# nginx-with-lb.yml apiVersion: v1 kind: Pod # this is our pod metadata: name: static-nginx # the name that appears in a 'kubectl get pods' labels: app: web # we use this label when configuringg the LB below spec: containers: # the container going into our pod - name: web image: nginx # pull the latest nginx container from the default registry # (Dockerhub, by default) ports: - name: web containerPort: 80 # open port 80 because that's where nginx will listen protocol: TCP --- apiVersion: v1 kind: Service # this is our service metadata: name: hello-kubernetes-lb spec: type: LoadBalancer # you can choose the type. "LoadBalancer" will trigger k8s # to create an external load balancer for us, giving us an # accessible ip/url we can use. ports: - port: 80 # this is the port that the LB will listen on targetPort: 80 # this is the same port 80 that our Nginx pod is listening on. This # needs to match the 'containerPort' above. selector: # this is how we tell k8s to put our service in front of our Nginx pod. app: web # this must match the "app: web" label above
And now deploy:
kubectl apply -f nginx-with-lb.yml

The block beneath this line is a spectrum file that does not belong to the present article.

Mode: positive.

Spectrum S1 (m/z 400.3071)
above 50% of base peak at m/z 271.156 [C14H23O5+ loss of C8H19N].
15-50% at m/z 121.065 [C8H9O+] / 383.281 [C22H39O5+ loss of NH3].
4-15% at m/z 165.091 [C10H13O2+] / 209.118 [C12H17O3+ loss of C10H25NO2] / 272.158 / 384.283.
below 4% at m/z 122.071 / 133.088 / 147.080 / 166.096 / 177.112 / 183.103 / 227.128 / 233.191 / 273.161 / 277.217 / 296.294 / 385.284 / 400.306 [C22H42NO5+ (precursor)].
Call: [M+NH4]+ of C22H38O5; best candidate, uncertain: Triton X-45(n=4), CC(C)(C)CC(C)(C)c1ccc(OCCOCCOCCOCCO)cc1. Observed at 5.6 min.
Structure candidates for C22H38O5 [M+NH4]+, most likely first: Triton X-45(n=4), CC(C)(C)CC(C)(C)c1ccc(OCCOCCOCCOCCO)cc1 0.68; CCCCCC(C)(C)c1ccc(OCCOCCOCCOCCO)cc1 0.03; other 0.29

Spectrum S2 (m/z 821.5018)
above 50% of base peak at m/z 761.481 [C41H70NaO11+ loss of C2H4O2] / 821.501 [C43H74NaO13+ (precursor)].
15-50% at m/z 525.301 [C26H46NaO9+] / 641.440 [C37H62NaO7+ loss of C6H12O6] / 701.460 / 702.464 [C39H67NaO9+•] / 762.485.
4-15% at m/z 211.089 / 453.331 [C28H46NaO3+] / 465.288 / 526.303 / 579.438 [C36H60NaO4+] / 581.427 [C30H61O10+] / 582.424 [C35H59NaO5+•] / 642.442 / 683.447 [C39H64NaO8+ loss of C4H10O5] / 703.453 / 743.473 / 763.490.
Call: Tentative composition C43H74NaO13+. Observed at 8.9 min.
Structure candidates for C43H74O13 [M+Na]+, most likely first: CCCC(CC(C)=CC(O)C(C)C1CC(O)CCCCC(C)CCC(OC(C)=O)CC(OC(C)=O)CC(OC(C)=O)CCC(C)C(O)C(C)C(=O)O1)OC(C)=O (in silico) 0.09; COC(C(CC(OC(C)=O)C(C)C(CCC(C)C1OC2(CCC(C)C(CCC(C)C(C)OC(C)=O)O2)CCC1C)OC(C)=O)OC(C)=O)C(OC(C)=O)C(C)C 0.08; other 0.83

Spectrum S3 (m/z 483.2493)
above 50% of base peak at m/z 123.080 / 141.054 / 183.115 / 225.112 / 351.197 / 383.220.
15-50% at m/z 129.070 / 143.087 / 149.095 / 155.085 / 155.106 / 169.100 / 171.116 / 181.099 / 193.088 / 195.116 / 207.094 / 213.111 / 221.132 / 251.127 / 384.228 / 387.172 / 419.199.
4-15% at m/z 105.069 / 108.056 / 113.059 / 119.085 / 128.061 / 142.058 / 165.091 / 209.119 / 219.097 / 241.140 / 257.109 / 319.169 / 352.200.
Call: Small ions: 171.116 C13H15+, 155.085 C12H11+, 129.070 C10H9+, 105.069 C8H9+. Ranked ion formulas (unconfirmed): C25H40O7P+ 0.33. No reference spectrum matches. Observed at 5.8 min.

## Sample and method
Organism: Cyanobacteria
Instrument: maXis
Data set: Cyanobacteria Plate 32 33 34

You should now see your pod successfully deployed, along with its service. Because we're using Vsphere and we asked for a service of type
LoadBalancer, Vsphere will give us an IP that we can use that will connect us with our pod.
kubectl get pods or, even better, use the k9s command line tool for some of the best k8s experience you'll have today.
NOTE: You will need to be patient when waiting for the service to create, especially if this is the first time you're creating a service. It can take upwards of a few minutes to give you an IP for your service, depending on your environment.
# show pod kubectl get pods NAME READY STATUS RESTARTS AGE static-nginx 1/1 Running 0 3h5m # show service kubectl get svc NAME TYPE CLUSTER-IP EXTERNAL-IP PORT(S) AGE hello-kubernetes-lb LoadBalancer 10.110.115.57 10.118.9.5 80:31682/TCP 20h
You can safely ignore the random port (in this case,
31682). That's the internal port assigned to the service inside the Kubernetes cluster and it was chosen by Kubernetes. You won't need it.
In this case, the IP we were given is
10.118.9.5. Let's plug that into our browser.
There are many ways to go from here (ingress, configuring container registries, and more) but they're beyond the scope of this post. Enjoy your new pushbutton Kubernetes and get to work!